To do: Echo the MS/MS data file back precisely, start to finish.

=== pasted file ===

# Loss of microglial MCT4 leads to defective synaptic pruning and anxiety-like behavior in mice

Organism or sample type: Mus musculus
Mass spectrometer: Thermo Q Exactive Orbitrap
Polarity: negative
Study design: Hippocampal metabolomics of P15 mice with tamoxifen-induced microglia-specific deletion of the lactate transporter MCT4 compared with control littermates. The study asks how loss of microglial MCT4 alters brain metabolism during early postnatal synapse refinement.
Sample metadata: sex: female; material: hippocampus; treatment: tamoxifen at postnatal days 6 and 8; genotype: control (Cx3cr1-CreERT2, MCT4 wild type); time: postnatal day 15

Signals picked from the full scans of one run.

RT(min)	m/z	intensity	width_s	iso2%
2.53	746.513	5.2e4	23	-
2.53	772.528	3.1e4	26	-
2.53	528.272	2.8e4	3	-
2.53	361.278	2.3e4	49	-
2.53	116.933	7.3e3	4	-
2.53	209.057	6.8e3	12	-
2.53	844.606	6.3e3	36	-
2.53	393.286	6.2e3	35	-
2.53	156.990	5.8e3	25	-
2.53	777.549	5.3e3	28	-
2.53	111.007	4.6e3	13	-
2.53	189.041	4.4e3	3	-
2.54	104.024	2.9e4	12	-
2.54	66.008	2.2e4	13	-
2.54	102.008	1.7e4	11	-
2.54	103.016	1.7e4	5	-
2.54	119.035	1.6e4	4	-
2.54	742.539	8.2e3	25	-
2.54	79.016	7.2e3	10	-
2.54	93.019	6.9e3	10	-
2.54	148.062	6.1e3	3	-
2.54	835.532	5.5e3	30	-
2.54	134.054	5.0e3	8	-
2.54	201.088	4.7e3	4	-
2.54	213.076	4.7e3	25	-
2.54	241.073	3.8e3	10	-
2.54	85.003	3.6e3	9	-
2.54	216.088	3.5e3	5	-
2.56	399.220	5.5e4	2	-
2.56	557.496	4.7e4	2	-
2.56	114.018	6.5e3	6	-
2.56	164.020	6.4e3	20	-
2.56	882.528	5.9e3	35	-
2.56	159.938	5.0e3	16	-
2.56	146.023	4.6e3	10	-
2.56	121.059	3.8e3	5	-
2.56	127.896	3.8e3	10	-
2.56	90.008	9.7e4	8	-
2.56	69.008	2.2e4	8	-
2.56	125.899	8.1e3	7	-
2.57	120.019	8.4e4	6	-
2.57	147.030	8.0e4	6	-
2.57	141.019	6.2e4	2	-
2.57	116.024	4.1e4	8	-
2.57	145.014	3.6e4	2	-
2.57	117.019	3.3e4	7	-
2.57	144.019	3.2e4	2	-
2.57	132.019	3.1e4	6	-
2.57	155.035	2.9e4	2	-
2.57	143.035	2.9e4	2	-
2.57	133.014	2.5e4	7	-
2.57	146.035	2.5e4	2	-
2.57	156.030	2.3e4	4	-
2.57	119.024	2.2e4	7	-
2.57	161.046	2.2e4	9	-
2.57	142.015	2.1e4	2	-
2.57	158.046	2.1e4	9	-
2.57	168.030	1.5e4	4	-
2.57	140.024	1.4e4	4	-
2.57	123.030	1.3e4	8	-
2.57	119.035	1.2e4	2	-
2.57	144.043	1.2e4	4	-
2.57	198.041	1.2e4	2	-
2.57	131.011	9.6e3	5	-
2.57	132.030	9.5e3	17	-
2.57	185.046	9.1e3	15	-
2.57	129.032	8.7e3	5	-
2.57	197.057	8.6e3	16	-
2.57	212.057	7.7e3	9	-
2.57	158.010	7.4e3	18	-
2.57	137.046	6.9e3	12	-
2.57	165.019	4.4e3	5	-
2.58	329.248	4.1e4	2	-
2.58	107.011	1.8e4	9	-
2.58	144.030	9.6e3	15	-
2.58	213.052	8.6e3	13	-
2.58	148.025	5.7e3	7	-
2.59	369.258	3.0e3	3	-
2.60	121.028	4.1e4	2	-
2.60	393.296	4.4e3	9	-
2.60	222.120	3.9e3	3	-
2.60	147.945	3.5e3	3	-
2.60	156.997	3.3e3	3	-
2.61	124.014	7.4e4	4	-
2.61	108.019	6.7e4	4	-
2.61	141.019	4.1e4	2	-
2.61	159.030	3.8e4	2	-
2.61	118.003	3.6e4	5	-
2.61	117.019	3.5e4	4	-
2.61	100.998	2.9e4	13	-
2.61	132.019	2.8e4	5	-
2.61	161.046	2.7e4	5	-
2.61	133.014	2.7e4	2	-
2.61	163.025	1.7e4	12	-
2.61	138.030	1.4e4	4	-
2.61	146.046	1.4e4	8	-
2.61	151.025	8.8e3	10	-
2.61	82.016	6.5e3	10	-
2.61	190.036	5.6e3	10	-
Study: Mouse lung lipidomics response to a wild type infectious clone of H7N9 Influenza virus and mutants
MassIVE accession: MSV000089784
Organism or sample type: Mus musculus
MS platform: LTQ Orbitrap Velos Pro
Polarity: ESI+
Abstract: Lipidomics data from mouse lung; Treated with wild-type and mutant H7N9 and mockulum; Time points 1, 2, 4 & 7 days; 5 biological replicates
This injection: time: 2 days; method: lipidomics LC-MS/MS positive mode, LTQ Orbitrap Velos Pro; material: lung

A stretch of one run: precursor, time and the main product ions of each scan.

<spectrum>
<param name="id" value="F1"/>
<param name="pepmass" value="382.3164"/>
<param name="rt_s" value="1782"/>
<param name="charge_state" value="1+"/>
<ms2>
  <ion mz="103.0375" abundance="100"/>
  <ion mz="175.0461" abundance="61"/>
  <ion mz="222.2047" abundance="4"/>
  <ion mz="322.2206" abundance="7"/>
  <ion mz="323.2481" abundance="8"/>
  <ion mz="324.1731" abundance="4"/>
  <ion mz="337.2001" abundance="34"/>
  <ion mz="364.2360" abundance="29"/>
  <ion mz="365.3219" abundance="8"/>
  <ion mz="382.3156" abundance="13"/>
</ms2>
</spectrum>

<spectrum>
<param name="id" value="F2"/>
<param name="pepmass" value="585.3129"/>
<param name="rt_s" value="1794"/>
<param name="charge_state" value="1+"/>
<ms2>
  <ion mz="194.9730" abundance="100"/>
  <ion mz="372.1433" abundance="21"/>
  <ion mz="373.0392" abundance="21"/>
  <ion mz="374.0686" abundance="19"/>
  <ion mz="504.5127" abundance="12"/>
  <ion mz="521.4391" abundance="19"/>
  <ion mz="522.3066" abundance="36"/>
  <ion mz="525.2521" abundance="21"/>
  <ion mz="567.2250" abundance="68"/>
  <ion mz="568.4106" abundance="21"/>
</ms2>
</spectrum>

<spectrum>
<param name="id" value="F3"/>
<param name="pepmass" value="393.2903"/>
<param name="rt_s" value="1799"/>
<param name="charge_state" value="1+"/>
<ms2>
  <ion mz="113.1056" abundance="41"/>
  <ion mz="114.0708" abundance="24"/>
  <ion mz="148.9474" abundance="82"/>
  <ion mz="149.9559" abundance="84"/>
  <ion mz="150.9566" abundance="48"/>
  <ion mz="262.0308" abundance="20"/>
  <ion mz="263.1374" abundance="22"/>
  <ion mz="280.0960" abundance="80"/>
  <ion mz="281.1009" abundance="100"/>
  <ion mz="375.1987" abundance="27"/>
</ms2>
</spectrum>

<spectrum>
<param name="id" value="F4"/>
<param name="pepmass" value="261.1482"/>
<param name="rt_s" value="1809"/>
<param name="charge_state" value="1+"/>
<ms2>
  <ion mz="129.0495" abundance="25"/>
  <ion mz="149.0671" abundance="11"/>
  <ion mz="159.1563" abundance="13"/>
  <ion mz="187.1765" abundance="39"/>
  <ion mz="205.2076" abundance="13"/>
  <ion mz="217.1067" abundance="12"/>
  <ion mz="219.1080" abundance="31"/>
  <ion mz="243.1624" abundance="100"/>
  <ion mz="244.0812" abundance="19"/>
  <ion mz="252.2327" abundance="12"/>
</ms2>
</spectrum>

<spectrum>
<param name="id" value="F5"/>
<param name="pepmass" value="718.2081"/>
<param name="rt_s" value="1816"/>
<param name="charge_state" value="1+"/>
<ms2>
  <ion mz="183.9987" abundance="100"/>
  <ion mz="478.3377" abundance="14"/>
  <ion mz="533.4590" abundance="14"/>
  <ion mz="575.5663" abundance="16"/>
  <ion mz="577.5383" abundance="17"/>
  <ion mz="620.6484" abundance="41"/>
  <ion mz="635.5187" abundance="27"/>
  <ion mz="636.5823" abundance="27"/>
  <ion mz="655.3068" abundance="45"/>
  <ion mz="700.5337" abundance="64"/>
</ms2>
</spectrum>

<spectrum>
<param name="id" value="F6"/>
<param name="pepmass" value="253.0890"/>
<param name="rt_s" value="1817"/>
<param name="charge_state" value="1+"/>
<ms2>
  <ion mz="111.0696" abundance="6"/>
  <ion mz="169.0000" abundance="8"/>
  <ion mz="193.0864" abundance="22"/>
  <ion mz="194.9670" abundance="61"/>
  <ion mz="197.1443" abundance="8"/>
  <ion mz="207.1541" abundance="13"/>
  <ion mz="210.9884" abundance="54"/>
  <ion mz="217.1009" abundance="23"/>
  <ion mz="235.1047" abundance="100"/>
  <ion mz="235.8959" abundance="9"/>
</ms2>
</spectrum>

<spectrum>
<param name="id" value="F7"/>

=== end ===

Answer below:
# Loss of microglial MCT4 leads to defective synaptic pruning and anxiety-like behavior in mice

Organism or sample type: Mus musculus
Mass spectrometer: Thermo Q Exactive Orbitrap
Polarity: negative
Study design: Hippocampal metabolomics of P15 mice with tamoxifen-induced microglia-specific deletion of the lactate transporter MCT4 compared with control littermates. The study asks how loss of microglial MCT4 alters brain metabolism during early postnatal synapse refinement.
Sample metadata: sex: female; material: hippocampus; treatment: tamoxifen at postnatal days 6 and 8; genotype: control (Cx3cr1-CreERT2, MCT4 wild type); time: postnatal day 15

Signals picked from the full scans of one run.

RT(min)	m/z	intensity	width_s	iso2%
2.53	746.513	5.2e4	23	-
2.53	772.528	3.1e4	26	-
2.53	528.272	2.8e4	3	-
2.53	361.278	2.3e4	49	-
2.53	116.933	7.3e3	4	-
2.53	209.057	6.8e3	12	-
2.53	844.606	6.3e3	36	-
2.53	393.286	6.2e3	35	-
2.53	156.990	5.8e3	25	-
2.53	777.549	5.3e3	28	-
2.53	111.007	4.6e3	13	-
2.53	189.041	4.4e3	3	-
2.54	104.024	2.9e4	12	-
2.54	66.008	2.2e4	13	-
2.54	102.008	1.7e4	11	-
2.54	103.016	1.7e4	5	-
2.54	119.035	1.6e4	4	-
2.54	742.539	8.2e3	25	-
2.54	79.016	7.2e3	10	-
2.54	93.019	6.9e3	10	-
2.54	148.062	6.1e3	3	-
2.54	835.532	5.5e3	30	-
2.54	134.054	5.0e3	8	-
2.54	201.088	4.7e3	4	-
2.54	213.076	4.7e3	25	-
2.54	241.073	3.8e3	10	-
2.54	85.003	3.6e3	9	-
2.54	216.088	3.5e3	5	-
2.56	399.220	5.5e4	2	-
2.56	557.496	4.7e4	2	-
2.56	114.018	6.5e3	6	-
2.56	164.020	6.4e3	20	-
2.56	882.528	5.9e3	35	-
2.56	159.938	5.0e3	16	-
2.56	146.023	4.6e3	10	-
2.56	121.059	3.8e3	5	-
2.56	127.896	3.8e3	10	-
2.56	90.008	9.7e4	8	-
2.56	69.008	2.2e4	8	-
2.56	125.899	8.1e3	7	-
2.57	120.019	8.4e4	6	-
2.57	147.030	8.0e4	6	-
2.57	141.019	6.2e4	2	-
2.57	116.024	4.1e4	8	-
2.57	145.014	3.6e4	2	-
2.57	117.019	3.3e4	7	-
2.57	144.019	3.2e4	2	-
2.57	132.019	3.1e4	6	-
2.57	155.035	2.9e4	2	-
2.57	143.035	2.9e4	2	-
2.57	133.014	2.5e4	7	-
2.57	146.035	2.5e4	2	-
2.57	156.030	2.3e4	4	-
2.57	119.024	2.2e4	7	-
2.57	161.046	2.2e4	9	-
2.57	142.015	2.1e4	2	-
2.57	158.046	2.1e4	9	-
2.57	168.030	1.5e4	4	-
2.57	140.024	1.4e4	4	-
2.57	123.030	1.3e4	8	-
2.57	119.035	1.2e4	2	-
2.57	144.043	1.2e4	4	-
2.57	198.041	1.2e4	2	-
2.57	131.011	9.6e3	5	-
2.57	132.030	9.5e3	17	-
2.57	185.046	9.1e3	15	-
2.57	129.032	8.7e3	5	-
2.57	197.057	8.6e3	16	-
2.57	212.057	7.7e3	9	-
2.57	158.010	7.4e3	18	-
2.57	137.046	6.9e3	12	-
2.57	165.019	4.4e3	5	-
2.58	329.248	4.1e4	2	-
2.58	107.011	1.8e4	9	-
2.58	144.030	9.6e3	15	-
2.58	213.052	8.6e3	13	-
2.58	148.025	5.7e3	7	-
2.59	369.258	3.0e3	3	-
2.60	121.028	4.1e4	2	-
2.60	393.296	4.4e3	9	-
2.60	222.120	3.9e3	3	-
2.60	147.945	3.5e3	3	-
2.60	156.997	3.3e3	3	-
2.61	124.014	7.4e4	4	-
2.61	108.019	6.7e4	4	-
2.61	141.019	4.1e4	2	-
2.61	159.030	3.8e4	2	-
2.61	118.003	3.6e4	5	-
2.61	117.019	3.5e4	4	-
2.61	100.998	2.9e4	13	-
2.61	132.019	2.8e4	5	-
2.61	161.046	2.7e4	5	-
2.61	133.014	2.7e4	2	-
2.61	163.025	1.7e4	12	-
2.61	138.030	1.4e4	4	-
2.61	146.046	1.4e4	8	-
2.61	151.025	8.8e3	10	-
2.61	82.016	6.5e3	10	-
2.61	190.036	5.6e3	10	-
Study: Mouse lung lipidomics response to a wild type infectious clone of H7N9 Influenza virus and mutants
MassIVE accession: MSV000089784
Organism or sample type: Mus musculus
MS platform: LTQ Orbitrap Velos Pro
Polarity: ESI+
Abstract: Lipidomics data from mouse lung; Treated with wild-type and mutant H7N9 and mockulum; Time points 1, 2, 4 & 7 days; 5 biological replicates
This injection: time: 2 days; method: lipidomics LC-MS/MS positive mode, LTQ Orbitrap Velos Pro; material: lung

A stretch of one run: precursor, time and the main product ions of each scan.

<spectrum>
<param name="id" value="F1"/>
<param name="pepmass" value="382.3164"/>
<param name="rt_s" value="1782"/>
<param name="charge_state" value="1+"/>
<ms2>
  <ion mz="103.0375" abundance="100"/>
  <ion mz="175.0461" abundance="61"/>
  <ion mz="222.2047" abundance="4"/>
  <ion mz="322.2206" abundance="7"/>
  <ion mz="323.2481" abundance="8"/>
  <ion mz="324.1731" abundance="4"/>
  <ion mz="337.2001" abundance="34"/>
  <ion mz="364.2360" abundance="29"/>
  <ion mz="365.3219" abundance="8"/>
  <ion mz="382.3156" abundance="13"/>
</ms2>
</spectrum>

<spectrum>
<param name="id" value="F2"/>
<param name="pepmass" value="585.3129"/>
<param name="rt_s" value="1794"/>
<param name="charge_state" value="1+"/>
<ms2>
  <ion mz="194.9730" abundance="100"/>
  <ion mz="372.1433" abundance="21"/>
  <ion mz="373.0392" abundance="21"/>
  <ion mz="374.0686" abundance="19"/>
  <ion mz="504.5127" abundance="12"/>
  <ion mz="521.4391" abundance="19"/>
  <ion mz="522.3066" abundance="36"/>
  <ion mz="525.2521" abundance="21"/>
  <ion mz="567.2250" abundance="68"/>
  <ion mz="568.4106" abundance="21"/>
</ms2>
</spectrum>

<spectrum>
<param name="id" value="F3"/>
<param name="pepmass" value="393.2903"/>
<param name="rt_s" value="1799"/>
<param name="charge_state" value="1+"/>
<ms2>
  <ion mz="113.1056" abundance="41"/>
  <ion mz="114.0708" abundance="24"/>
  <ion mz="148.9474" abundance="82"/>
  <ion mz="149.9559" abundance="84"/>
  <ion mz="150.9566" abundance="48"/>
  <ion mz="262.0308" abundance="20"/>
  <ion mz="263.1374" abundance="22"/>
  <ion mz="280.0960" abundance="80"/>
  <ion mz="281.1009" abundance="100"/>
  <ion mz="375.1987" abundance="27"/>
</ms2>
</spectrum>

<spectrum>
<param name="id" value="F4"/>
<param name="pepmass" value="261.1482"/>
<param name="rt_s" value="1809"/>
<param name="charge_state" value="1+"/>
<ms2>
  <ion mz="129.0495" abundance="25"/>
  <ion mz="149.0671" abundance="11"/>
  <ion mz="159.1563" abundance="13"/>
  <ion mz="187.1765" abundance="39"/>
  <ion mz="205.2076" abundance="13"/>
  <ion mz="217.1067" abundance="12"/>
  <ion mz="219.1080" abundance="31"/>
  <ion mz="243.1624" abundance="100"/>
  <ion mz="244.0812" abundance="19"/>
  <ion mz="252.2327" abundance="12"/>
</ms2>
</spectrum>

<spectrum>
<param name="id" value="F5"/>
<param name="pepmass" value="718.2081"/>
<param name="rt_s" value="1816"/>
<param name="charge_state" value="1+"/>
<ms2>
  <ion mz="183.9987" abundance="100"/>
  <ion mz="478.3377" abundance="14"/>
  <ion mz="533.4590" abundance="14"/>
  <ion mz="575.5663" abundance="16"/>
  <ion mz="577.5383" abundance="17"/>
  <ion mz="620.6484" abundance="41"/>
  <ion mz="635.5187" abundance="27"/>
  <ion mz="636.5823" abundance="27"/>
  <ion mz="655.3068" abundance="45"/>
  <ion mz="700.5337" abundance="64"/>
</ms2>
</spectrum>

<spectrum>
<param name="id" value="F6"/>
<param name="pepmass" value="253.0890"/>
<param name="rt_s" value="1817"/>
<param name="charge_state" value="1+"/>
<ms2>
  <ion mz="111.0696" abundance="6"/>
  <ion mz="169.0000" abundance="8"/>
  <ion mz="193.0864" abundance="22"/>
  <ion mz="194.9670" abundance="61"/>
  <ion mz="197.1443" abundance="8"/>
  <ion mz="207.1541" abundance="13"/>
  <ion mz="210.9884" abundance="54"/>
  <ion mz="217.1009" abundance="23"/>
  <ion mz="235.1047" abundance="100"/>
  <ion mz="235.8959" abundance="9"/>
</ms2>
</spectrum>

<spectrum>
<param name="id" value="F7"/>